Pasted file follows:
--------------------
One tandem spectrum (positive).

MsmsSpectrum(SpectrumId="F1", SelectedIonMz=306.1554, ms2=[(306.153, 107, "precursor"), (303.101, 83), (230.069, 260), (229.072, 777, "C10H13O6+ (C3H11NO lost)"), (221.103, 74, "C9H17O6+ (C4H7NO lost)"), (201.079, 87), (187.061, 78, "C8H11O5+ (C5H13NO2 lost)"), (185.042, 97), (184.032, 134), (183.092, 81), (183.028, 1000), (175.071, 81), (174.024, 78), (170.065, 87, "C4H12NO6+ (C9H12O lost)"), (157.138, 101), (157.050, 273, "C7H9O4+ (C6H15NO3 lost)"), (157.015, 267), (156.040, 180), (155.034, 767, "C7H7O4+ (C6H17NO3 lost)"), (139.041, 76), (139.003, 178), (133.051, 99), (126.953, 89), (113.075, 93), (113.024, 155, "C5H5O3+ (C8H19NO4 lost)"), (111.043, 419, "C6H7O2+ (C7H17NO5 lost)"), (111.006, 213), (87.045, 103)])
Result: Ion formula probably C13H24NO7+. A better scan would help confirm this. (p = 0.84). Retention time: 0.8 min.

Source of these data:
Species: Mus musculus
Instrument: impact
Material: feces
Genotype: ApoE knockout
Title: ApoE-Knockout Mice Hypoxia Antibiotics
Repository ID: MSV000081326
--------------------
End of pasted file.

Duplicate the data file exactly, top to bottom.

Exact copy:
One tandem spectrum (positive).

MsmsSpectrum(SpectrumId="F1", SelectedIonMz=306.1554, ms2=[(306.153, 107, "precursor"), (303.101, 83), (230.069, 260), (229.072, 777, "C10H13O6+ (C3H11NO lost)"), (221.103, 74, "C9H17O6+ (C4H7NO lost)"), (201.079, 87), (187.061, 78, "C8H11O5+ (C5H13NO2 lost)"), (185.042, 97), (184.032, 134), (183.092, 81), (183.028, 1000), (175.071, 81), (174.024, 78), (170.065, 87, "C4H12NO6+ (C9H12O lost)"), (157.138, 101), (157.050, 273, "C7H9O4+ (C6H15NO3 lost)"), (157.015, 267), (156.040, 180), (155.034, 767, "C7H7O4+ (C6H17NO3 lost)"), (139.041, 76), (139.003, 178), (133.051, 99), (126.953, 89), (113.075, 93), (113.024, 155, "C5H5O3+ (C8H19NO4 lost)"), (111.043, 419, "C6H7O2+ (C7H17NO5 lost)"), (111.006, 213), (87.045, 103)])
Result: Ion formula probably C13H24NO7+. A better scan would help confirm this. (p = 0.84). Retention time: 0.8 min.

Source of these data:
Species: Mus musculus
Instrument: impact
Material: feces
Genotype: ApoE knockout
Title: ApoE-Knockout Mice Hypoxia Antibiotics
Repository ID: MSV000081326